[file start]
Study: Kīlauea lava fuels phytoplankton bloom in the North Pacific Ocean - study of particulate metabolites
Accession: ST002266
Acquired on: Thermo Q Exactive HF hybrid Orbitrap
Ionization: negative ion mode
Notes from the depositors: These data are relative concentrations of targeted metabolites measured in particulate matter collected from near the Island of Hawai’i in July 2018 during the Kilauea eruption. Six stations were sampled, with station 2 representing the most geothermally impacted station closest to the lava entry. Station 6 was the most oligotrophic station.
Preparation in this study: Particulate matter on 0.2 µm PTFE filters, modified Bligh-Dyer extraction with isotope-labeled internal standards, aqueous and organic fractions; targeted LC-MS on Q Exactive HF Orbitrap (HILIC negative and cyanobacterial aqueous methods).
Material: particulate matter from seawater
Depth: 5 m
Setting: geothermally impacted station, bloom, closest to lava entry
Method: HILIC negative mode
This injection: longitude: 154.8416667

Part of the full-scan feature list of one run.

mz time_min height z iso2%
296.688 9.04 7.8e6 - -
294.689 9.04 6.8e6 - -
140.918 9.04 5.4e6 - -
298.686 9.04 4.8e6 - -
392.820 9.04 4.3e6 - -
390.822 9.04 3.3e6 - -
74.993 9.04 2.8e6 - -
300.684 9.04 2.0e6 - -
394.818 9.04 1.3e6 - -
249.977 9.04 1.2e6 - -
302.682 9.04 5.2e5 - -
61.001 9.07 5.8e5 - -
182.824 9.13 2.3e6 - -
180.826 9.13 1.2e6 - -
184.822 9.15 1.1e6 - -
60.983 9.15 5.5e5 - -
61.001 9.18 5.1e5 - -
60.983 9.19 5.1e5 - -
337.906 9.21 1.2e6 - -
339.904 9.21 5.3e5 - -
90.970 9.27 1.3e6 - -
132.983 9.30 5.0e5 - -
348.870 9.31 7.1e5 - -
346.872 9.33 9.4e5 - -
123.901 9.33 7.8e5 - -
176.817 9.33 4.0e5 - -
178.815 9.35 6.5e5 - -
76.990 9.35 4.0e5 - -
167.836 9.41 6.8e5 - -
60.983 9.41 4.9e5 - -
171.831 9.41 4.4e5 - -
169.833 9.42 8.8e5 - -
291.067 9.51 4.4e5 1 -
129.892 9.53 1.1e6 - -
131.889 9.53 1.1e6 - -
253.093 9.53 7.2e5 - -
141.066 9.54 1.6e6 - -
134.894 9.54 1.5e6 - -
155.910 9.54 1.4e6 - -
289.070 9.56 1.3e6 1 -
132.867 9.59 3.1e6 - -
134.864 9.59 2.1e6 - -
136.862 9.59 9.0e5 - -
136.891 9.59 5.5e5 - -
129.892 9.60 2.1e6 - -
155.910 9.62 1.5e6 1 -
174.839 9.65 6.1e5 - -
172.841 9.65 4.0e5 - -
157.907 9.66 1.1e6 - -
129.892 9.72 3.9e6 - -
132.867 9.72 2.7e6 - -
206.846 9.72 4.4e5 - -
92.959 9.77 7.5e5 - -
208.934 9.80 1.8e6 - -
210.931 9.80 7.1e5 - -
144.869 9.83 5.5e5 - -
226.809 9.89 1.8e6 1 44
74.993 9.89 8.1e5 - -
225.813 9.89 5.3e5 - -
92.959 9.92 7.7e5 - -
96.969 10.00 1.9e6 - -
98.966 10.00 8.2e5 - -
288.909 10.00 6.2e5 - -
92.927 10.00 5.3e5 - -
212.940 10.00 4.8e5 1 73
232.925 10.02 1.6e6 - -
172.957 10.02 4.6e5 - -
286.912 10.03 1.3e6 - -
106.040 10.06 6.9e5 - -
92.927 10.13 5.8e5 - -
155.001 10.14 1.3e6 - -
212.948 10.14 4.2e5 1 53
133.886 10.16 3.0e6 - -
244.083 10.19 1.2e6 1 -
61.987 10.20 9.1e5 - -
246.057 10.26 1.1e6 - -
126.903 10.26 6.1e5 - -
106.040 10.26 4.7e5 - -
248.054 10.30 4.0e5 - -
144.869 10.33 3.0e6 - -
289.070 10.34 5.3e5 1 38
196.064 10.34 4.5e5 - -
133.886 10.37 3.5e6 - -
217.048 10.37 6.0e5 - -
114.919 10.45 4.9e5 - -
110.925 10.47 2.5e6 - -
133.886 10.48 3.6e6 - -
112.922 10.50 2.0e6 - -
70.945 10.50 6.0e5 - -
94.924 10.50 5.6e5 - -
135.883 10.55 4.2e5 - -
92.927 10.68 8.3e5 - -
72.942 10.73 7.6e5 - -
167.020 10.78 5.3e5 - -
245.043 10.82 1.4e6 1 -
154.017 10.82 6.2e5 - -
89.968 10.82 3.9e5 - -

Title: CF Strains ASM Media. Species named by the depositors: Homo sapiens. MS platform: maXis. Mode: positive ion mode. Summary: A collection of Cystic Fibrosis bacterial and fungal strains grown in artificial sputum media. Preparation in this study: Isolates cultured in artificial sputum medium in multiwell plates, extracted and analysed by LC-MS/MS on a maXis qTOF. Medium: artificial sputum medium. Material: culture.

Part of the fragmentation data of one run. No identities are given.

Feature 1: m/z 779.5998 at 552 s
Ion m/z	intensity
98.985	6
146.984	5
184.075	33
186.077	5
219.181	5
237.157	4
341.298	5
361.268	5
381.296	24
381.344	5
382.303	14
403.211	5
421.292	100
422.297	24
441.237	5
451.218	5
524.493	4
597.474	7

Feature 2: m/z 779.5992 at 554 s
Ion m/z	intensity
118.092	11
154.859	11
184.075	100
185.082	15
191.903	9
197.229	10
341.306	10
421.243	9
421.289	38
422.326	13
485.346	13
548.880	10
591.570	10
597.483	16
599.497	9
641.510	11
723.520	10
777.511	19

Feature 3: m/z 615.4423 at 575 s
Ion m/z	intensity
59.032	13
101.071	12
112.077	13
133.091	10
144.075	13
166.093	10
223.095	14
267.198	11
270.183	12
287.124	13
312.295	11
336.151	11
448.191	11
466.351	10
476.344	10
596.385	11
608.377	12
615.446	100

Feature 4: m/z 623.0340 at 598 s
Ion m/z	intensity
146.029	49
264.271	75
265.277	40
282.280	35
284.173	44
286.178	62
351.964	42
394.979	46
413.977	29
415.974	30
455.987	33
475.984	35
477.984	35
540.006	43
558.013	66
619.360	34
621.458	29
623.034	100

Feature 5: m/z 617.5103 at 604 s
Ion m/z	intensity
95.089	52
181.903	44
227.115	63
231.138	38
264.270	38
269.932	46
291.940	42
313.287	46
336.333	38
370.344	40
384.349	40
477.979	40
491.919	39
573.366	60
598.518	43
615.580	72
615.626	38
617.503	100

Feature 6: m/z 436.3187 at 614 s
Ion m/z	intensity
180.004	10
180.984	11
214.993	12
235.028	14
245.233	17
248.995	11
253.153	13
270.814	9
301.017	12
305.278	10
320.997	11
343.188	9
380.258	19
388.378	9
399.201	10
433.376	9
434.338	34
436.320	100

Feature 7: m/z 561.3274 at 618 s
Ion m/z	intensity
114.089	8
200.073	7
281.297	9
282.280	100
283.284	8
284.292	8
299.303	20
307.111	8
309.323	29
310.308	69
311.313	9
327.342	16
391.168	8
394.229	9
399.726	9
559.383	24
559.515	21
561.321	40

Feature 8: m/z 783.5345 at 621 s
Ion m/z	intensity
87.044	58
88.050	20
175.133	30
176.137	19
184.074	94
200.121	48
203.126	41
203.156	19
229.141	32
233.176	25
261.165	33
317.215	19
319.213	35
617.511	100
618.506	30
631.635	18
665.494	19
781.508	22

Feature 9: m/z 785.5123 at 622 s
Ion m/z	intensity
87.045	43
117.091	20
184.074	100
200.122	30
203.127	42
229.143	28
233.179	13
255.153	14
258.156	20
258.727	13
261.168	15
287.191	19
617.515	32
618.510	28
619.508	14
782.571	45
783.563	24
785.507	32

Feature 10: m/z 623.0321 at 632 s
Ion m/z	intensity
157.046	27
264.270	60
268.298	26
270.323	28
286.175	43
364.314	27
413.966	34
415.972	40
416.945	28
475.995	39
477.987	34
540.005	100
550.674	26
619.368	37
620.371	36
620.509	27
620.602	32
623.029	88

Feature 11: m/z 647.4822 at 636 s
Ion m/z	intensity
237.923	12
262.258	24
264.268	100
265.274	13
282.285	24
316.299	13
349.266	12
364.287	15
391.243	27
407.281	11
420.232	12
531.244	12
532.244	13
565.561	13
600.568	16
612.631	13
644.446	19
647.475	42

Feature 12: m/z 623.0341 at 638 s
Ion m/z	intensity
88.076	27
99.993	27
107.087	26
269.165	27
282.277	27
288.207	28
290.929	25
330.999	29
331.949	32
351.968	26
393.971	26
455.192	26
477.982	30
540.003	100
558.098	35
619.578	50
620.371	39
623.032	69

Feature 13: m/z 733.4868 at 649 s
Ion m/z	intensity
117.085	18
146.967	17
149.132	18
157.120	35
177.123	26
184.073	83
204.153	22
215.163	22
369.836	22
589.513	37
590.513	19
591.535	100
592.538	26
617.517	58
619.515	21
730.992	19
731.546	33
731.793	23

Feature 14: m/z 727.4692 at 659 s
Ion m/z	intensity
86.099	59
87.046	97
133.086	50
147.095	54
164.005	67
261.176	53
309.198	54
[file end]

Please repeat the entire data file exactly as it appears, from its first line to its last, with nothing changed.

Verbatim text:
Study: Kīlauea lava fuels phytoplankton bloom in the North Pacific Ocean - study of particulate metabolites
Accession: ST002266
Acquired on: Thermo Q Exactive HF hybrid Orbitrap
Ionization: negative ion mode
Notes from the depositors: These data are relative concentrations of targeted metabolites measured in particulate matter collected from near the Island of Hawai’i in July 2018 during the Kilauea eruption. Six stations were sampled, with station 2 representing the most geothermally impacted station closest to the lava entry. Station 6 was the most oligotrophic station.
Preparation in this study: Particulate matter on 0.2 µm PTFE filters, modified Bligh-Dyer extraction with isotope-labeled internal standards, aqueous and organic fractions; targeted LC-MS on Q Exactive HF Orbitrap (HILIC negative and cyanobacterial aqueous methods).
Material: particulate matter from seawater
Depth: 5 m
Setting: geothermally impacted station, bloom, closest to lava entry
Method: HILIC negative mode
This injection: longitude: 154.8416667

Part of the full-scan feature list of one run.

mz time_min height z iso2%
296.688 9.04 7.8e6 - -
294.689 9.04 6.8e6 - -
140.918 9.04 5.4e6 - -
298.686 9.04 4.8e6 - -
392.820 9.04 4.3e6 - -
390.822 9.04 3.3e6 - -
74.993 9.04 2.8e6 - -
300.684 9.04 2.0e6 - -
394.818 9.04 1.3e6 - -
249.977 9.04 1.2e6 - -
302.682 9.04 5.2e5 - -
61.001 9.07 5.8e5 - -
182.824 9.13 2.3e6 - -
180.826 9.13 1.2e6 - -
184.822 9.15 1.1e6 - -
60.983 9.15 5.5e5 - -
61.001 9.18 5.1e5 - -
60.983 9.19 5.1e5 - -
337.906 9.21 1.2e6 - -
339.904 9.21 5.3e5 - -
90.970 9.27 1.3e6 - -
132.983 9.30 5.0e5 - -
348.870 9.31 7.1e5 - -
346.872 9.33 9.4e5 - -
123.901 9.33 7.8e5 - -
176.817 9.33 4.0e5 - -
178.815 9.35 6.5e5 - -
76.990 9.35 4.0e5 - -
167.836 9.41 6.8e5 - -
60.983 9.41 4.9e5 - -
171.831 9.41 4.4e5 - -
169.833 9.42 8.8e5 - -
291.067 9.51 4.4e5 1 -
129.892 9.53 1.1e6 - -
131.889 9.53 1.1e6 - -
253.093 9.53 7.2e5 - -
141.066 9.54 1.6e6 - -
134.894 9.54 1.5e6 - -
155.910 9.54 1.4e6 - -
289.070 9.56 1.3e6 1 -
132.867 9.59 3.1e6 - -
134.864 9.59 2.1e6 - -
136.862 9.59 9.0e5 - -
136.891 9.59 5.5e5 - -
129.892 9.60 2.1e6 - -
155.910 9.62 1.5e6 1 -
174.839 9.65 6.1e5 - -
172.841 9.65 4.0e5 - -
157.907 9.66 1.1e6 - -
129.892 9.72 3.9e6 - -
132.867 9.72 2.7e6 - -
206.846 9.72 4.4e5 - -
92.959 9.77 7.5e5 - -
208.934 9.80 1.8e6 - -
210.931 9.80 7.1e5 - -
144.869 9.83 5.5e5 - -
226.809 9.89 1.8e6 1 44
74.993 9.89 8.1e5 - -
225.813 9.89 5.3e5 - -
92.959 9.92 7.7e5 - -
96.969 10.00 1.9e6 - -
98.966 10.00 8.2e5 - -
288.909 10.00 6.2e5 - -
92.927 10.00 5.3e5 - -
212.940 10.00 4.8e5 1 73
232.925 10.02 1.6e6 - -
172.957 10.02 4.6e5 - -
286.912 10.03 1.3e6 - -
106.040 10.06 6.9e5 - -
92.927 10.13 5.8e5 - -
155.001 10.14 1.3e6 - -
212.948 10.14 4.2e5 1 53
133.886 10.16 3.0e6 - -
244.083 10.19 1.2e6 1 -
61.987 10.20 9.1e5 - -
246.057 10.26 1.1e6 - -
126.903 10.26 6.1e5 - -
106.040 10.26 4.7e5 - -
248.054 10.30 4.0e5 - -
144.869 10.33 3.0e6 - -
289.070 10.34 5.3e5 1 38
196.064 10.34 4.5e5 - -
133.886 10.37 3.5e6 - -
217.048 10.37 6.0e5 - -
114.919 10.45 4.9e5 - -
110.925 10.47 2.5e6 - -
133.886 10.48 3.6e6 - -
112.922 10.50 2.0e6 - -
70.945 10.50 6.0e5 - -
94.924 10.50 5.6e5 - -
135.883 10.55 4.2e5 - -
92.927 10.68 8.3e5 - -
72.942 10.73 7.6e5 - -
167.020 10.78 5.3e5 - -
245.043 10.82 1.4e6 1 -
154.017 10.82 6.2e5 - -
89.968 10.82 3.9e5 - -

Title: CF Strains ASM Media. Species named by the depositors: Homo sapiens. MS platform: maXis. Mode: positive ion mode. Summary: A collection of Cystic Fibrosis bacterial and fungal strains grown in artificial sputum media. Preparation in this study: Isolates cultured in artificial sputum medium in multiwell plates, extracted and analysed by LC-MS/MS on a maXis qTOF. Medium: artificial sputum medium. Material: culture.

Part of the fragmentation data of one run. No identities are given.

Feature 1: m/z 779.5998 at 552 s
Ion m/z	intensity
98.985	6
146.984	5
184.075	33
186.077	5
219.181	5
237.157	4
341.298	5
361.268	5
381.296	24
381.344	5
382.303	14
403.211	5
421.292	100
422.297	24
441.237	5
451.218	5
524.493	4
597.474	7

Feature 2: m/z 779.5992 at 554 s
Ion m/z	intensity
118.092	11
154.859	11
184.075	100
185.082	15
191.903	9
197.229	10
341.306	10
421.243	9
421.289	38
422.326	13
485.346	13
548.880	10
591.570	10
597.483	16
599.497	9
641.510	11
723.520	10
777.511	19

Feature 3: m/z 615.4423 at 575 s
Ion m/z	intensity
59.032	13
101.071	12
112.077	13
133.091	10
144.075	13
166.093	10
223.095	14
267.198	11
270.183	12
287.124	13
312.295	11
336.151	11
448.191	11
466.351	10
476.344	10
596.385	11
608.377	12
615.446	100

Feature 4: m/z 623.0340 at 598 s
Ion m/z	intensity
146.029	49
264.271	75
265.277	40
282.280	35
284.173	44
286.178	62
351.964	42
394.979	46
413.977	29
415.974	30
455.987	33
475.984	35
477.984	35
540.006	43
558.013	66
619.360	34
621.458	29
623.034	100

Feature 5: m/z 617.5103 at 604 s
Ion m/z	intensity
95.089	52
181.903	44
227.115	63
231.138	38
264.270	38
269.932	46
291.940	42
313.287	46
336.333	38
370.344	40
384.349	40
477.979	40
491.919	39
573.366	60
598.518	43
615.580	72
615.626	38
617.503	100

Feature 6: m/z 436.3187 at 614 s
Ion m/z	intensity
180.004	10
180.984	11
214.993	12
235.028	14
245.233	17
248.995	11
253.153	13
270.814	9
301.017	12
305.278	10
320.997	11
343.188	9
380.258	19
388.378	9
399.201	10
433.376	9
434.338	34
436.320	100

Feature 7: m/z 561.3274 at 618 s
Ion m/z	intensity
114.089	8
200.073	7
281.297	9
282.280	100
283.284	8
284.292	8
299.303	20
307.111	8
309.323	29
310.308	69
311.313	9
327.342	16
391.168	8
394.229	9
399.726	9
559.383	24
559.515	21
561.321	40

Feature 8: m/z 783.5345 at 621 s
Ion m/z	intensity
87.044	58
88.050	20
175.133	30
176.137	19
184.074	94
200.121	48
203.126	41
203.156	19
229.141	32
233.176	25
261.165	33
317.215	19
319.213	35
617.511	100
618.506	30
631.635	18
665.494	19
781.508	22

Feature 9: m/z 785.5123 at 622 s
Ion m/z	intensity
87.045	43
117.091	20
184.074	100
200.122	30
203.127	42
229.143	28
233.179	13
255.153	14
258.156	20
258.727	13
261.168	15
287.191	19
617.515	32
618.510	28
619.508	14
782.571	45
783.563	24
785.507	32

Feature 10: m/z 623.0321 at 632 s
Ion m/z	intensity
157.046	27
264.270	60
268.298	26
270.323	28
286.175	43
364.314	27
413.966	34
415.972	40
416.945	28
475.995	39
477.987	34
540.005	100
550.674	26
619.368	37
620.371	36
620.509	27
620.602	32
623.029	88

Feature 11: m/z 647.4822 at 636 s
Ion m/z	intensity
237.923	12
262.258	24
264.268	100
265.274	13
282.285	24
316.299	13
349.266	12
364.287	15
391.243	27
407.281	11
420.232	12
531.244	12
532.244	13
565.561	13
600.568	16
612.631	13
644.446	19
647.475	42

Feature 12: m/z 623.0341 at 638 s
Ion m/z	intensity
88.076	27
99.993	27
107.087	26
269.165	27
282.277	27
288.207	28
290.929	25
330.999	29
331.949	32
351.968	26
393.971	26
455.192	26
477.982	30
540.003	100
558.098	35
619.578	50
620.371	39
623.032	69

Feature 13: m/z 733.4868 at 649 s
Ion m/z	intensity
117.085	18
146.967	17
149.132	18
157.120	35
177.123	26
184.073	83
204.153	22
215.163	22
369.836	22
589.513	37
590.513	19
591.535	100
592.538	26
617.517	58
619.515	21
730.992	19
731.546	33
731.793	23

Feature 14: m/z 727.4692 at 659 s
Ion m/z	intensity
86.099	59
87.046	97
133.086	50
147.095	54
164.005	67
261.176	53
309.198	54